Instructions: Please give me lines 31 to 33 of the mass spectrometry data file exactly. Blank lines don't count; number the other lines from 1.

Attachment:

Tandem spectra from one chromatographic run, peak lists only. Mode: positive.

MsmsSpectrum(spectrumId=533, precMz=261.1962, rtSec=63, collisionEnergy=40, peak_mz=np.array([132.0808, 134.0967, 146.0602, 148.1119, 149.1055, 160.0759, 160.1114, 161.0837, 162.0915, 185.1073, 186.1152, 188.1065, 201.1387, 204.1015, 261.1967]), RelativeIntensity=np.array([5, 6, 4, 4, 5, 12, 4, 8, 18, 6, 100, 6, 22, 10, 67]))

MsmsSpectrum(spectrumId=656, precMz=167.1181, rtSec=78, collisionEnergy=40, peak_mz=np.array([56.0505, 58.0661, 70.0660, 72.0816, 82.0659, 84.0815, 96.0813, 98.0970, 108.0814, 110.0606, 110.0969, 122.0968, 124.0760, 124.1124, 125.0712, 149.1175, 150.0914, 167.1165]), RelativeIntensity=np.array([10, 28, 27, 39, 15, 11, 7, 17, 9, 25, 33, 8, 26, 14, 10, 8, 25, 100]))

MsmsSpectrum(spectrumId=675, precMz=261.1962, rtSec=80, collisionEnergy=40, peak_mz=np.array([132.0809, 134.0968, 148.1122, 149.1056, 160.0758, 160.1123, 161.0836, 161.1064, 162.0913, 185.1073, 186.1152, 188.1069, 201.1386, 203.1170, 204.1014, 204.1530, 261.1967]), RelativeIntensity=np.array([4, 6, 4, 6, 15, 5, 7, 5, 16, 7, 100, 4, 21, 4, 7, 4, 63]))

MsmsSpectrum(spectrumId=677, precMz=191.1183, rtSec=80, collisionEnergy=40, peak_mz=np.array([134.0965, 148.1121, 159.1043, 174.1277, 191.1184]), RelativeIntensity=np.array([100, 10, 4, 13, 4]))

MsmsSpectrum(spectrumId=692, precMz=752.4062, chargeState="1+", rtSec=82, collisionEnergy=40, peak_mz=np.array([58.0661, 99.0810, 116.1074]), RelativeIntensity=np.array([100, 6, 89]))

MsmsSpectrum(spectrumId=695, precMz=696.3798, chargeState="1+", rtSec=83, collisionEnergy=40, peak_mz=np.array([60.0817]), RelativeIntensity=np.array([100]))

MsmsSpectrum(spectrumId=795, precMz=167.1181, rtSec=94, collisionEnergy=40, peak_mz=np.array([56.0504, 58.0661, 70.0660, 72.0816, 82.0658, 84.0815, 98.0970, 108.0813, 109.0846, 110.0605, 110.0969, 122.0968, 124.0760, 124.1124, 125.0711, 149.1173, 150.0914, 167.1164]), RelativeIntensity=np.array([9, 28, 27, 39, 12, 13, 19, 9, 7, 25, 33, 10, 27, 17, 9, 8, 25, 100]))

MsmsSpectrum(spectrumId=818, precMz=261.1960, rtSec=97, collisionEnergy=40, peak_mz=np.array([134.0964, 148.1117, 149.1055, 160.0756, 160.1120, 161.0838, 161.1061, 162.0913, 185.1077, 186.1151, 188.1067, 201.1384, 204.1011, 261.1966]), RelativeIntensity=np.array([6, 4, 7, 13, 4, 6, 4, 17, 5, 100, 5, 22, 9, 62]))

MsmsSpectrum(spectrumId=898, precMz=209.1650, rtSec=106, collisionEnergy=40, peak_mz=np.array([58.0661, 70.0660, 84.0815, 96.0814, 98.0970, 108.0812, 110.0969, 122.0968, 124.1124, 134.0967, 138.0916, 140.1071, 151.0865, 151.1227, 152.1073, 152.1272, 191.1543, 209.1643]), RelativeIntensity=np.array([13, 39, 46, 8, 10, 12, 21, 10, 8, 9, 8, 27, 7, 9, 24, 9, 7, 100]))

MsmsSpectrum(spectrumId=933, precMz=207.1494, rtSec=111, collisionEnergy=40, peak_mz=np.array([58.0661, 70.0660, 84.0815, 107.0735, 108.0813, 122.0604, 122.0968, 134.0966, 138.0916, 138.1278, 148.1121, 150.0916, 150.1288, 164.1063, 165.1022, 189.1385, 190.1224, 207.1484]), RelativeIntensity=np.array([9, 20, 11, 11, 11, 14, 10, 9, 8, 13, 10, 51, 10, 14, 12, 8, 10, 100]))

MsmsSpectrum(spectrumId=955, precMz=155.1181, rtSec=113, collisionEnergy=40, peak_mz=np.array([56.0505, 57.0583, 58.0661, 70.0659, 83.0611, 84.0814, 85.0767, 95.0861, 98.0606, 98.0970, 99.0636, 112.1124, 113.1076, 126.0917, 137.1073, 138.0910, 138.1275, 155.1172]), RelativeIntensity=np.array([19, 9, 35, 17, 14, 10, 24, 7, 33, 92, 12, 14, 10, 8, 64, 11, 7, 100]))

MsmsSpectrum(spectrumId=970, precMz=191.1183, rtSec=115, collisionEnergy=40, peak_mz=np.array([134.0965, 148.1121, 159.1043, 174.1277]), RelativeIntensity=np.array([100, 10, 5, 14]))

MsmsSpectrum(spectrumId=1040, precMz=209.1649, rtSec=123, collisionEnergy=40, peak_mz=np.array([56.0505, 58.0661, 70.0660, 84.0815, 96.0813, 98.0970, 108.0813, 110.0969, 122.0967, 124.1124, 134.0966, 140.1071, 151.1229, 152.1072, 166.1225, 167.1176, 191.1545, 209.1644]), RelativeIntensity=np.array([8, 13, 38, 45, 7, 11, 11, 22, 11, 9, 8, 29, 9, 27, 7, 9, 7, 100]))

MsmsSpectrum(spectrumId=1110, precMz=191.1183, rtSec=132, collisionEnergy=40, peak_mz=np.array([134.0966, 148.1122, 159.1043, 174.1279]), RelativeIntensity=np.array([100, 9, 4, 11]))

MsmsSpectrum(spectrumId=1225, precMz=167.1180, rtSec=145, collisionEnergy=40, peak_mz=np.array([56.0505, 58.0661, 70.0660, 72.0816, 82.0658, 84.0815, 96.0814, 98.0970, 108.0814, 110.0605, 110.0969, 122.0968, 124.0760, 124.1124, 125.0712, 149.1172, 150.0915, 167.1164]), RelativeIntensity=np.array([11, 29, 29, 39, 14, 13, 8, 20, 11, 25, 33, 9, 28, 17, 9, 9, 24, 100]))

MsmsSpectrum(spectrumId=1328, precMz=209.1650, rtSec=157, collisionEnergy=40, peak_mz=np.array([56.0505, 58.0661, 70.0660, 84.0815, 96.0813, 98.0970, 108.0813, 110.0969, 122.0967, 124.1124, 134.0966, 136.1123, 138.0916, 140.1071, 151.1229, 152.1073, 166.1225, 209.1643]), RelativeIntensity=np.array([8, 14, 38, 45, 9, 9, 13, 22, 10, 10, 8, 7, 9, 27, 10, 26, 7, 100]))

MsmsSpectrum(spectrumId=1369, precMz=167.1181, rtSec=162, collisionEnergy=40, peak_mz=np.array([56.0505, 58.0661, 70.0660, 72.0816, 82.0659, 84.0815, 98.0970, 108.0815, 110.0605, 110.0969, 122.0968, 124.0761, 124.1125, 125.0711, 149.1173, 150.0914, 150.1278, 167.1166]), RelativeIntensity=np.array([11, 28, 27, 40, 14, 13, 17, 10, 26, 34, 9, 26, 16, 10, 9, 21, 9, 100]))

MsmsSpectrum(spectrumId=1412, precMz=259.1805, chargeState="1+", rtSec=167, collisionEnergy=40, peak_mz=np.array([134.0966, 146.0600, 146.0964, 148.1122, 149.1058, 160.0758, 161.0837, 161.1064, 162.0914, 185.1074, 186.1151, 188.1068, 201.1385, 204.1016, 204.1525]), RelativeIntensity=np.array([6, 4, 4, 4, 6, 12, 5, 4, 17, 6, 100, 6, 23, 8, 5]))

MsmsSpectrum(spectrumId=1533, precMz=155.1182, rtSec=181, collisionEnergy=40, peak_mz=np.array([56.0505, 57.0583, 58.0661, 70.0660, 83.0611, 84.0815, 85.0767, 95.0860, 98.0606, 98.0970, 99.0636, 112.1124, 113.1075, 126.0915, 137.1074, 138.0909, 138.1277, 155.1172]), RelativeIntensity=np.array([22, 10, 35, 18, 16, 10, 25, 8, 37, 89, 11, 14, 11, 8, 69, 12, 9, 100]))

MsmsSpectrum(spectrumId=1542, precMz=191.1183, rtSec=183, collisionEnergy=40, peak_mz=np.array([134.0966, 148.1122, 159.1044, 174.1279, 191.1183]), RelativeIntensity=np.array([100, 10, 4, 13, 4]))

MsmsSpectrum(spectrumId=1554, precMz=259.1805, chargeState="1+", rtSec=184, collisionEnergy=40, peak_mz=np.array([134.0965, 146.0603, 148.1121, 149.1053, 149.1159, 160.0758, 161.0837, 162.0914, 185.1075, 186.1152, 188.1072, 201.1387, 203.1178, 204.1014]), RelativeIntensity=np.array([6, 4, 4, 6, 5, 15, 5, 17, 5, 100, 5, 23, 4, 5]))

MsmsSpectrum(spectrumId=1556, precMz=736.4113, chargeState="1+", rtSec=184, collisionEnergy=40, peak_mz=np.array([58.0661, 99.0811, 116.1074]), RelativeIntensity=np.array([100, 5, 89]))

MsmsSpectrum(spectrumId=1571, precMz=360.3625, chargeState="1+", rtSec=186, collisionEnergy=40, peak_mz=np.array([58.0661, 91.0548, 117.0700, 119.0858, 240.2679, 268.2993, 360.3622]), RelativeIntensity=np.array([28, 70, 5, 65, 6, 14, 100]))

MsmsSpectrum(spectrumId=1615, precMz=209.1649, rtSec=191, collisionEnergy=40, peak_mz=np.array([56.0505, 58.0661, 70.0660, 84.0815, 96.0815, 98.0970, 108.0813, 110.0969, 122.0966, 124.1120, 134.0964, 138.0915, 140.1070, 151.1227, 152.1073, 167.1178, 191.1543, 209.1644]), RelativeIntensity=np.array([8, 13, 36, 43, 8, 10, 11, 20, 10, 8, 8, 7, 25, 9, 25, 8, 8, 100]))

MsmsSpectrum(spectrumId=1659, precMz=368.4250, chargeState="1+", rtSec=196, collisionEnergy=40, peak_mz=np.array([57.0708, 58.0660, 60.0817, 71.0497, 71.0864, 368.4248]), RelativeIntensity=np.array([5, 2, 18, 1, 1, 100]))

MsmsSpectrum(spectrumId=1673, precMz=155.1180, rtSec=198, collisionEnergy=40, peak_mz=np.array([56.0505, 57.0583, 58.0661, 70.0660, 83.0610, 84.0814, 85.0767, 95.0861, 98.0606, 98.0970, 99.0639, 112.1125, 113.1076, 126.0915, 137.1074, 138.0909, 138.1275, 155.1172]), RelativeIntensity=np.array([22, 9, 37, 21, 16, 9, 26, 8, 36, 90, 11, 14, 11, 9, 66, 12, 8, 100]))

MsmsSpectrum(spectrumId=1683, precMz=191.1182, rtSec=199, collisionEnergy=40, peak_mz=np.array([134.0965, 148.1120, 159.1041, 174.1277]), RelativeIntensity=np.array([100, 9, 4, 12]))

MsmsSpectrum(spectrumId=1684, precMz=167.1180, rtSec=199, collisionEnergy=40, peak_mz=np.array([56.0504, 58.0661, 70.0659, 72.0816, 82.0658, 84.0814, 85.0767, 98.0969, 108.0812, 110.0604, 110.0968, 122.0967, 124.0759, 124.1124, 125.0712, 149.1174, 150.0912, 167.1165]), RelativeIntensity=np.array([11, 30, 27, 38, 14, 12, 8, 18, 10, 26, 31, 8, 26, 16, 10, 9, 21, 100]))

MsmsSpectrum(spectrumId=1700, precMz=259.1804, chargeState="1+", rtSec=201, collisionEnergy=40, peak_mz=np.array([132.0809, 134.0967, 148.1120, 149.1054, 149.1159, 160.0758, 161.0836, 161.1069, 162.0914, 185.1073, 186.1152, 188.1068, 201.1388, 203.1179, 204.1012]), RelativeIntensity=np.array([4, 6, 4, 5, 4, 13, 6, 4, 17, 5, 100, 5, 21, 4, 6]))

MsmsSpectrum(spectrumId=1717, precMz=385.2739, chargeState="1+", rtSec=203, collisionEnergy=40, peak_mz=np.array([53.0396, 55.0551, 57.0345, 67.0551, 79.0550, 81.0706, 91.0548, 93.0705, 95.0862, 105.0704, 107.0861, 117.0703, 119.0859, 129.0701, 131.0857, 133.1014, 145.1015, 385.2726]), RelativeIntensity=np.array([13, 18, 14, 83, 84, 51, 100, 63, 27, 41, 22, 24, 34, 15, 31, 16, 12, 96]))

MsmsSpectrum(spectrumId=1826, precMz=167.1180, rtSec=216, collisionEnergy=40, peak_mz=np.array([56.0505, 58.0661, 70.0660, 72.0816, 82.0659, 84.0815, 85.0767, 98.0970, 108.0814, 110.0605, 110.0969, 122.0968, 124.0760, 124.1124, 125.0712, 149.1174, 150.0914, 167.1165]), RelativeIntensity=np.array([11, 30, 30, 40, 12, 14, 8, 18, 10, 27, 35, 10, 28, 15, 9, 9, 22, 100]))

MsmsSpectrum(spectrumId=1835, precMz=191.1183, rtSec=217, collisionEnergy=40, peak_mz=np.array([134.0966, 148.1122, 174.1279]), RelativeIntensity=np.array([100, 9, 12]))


MsmsSpectrum(spectrumId=1717, precMz=385.2739, chargeState="1+", rtSec=203, collisionEnergy=40, peak_mz=np.array([53.0396, 55.0551, 57.0345, 67.0551, 79.0550, 81.0706, 91.0548, 93.0705, 95.0862, 105.0704, 107.0861, 117.0703, 119.0859, 129.0701, 131.0857, 133.1014, 145.1015, 385.2726]), RelativeIntensity=np.array([13, 18, 14, 83, 84, 51, 100, 63, 27, 41, 22, 24, 34, 15, 31, 16, 12, 96]))

MsmsSpectrum(spectrumId=1826, precMz=167.1180, rtSec=216, collisionEnergy=40, peak_mz=np.array([56.0505, 58.0661, 70.0660, 72.0816, 82.0659, 84.0815, 85.0767, 98.0970, 108.0814, 110.0605, 110.0969, 122.0968, 124.0760, 124.1124, 125.0712, 149.1174, 150.0914, 167.1165]), RelativeIntensity=np.array([11, 30, 30, 40, 12, 14, 8, 18, 10, 27, 35, 10, 28, 15, 9, 9, 22, 100]))

MsmsSpectrum(spectrumId=1835, precMz=191.1183, rtSec=217, collisionEnergy=40, peak_mz=np.array([134.0966, 148.1122, 174.1279]), RelativeIntensity=np.array([100, 9, 12]))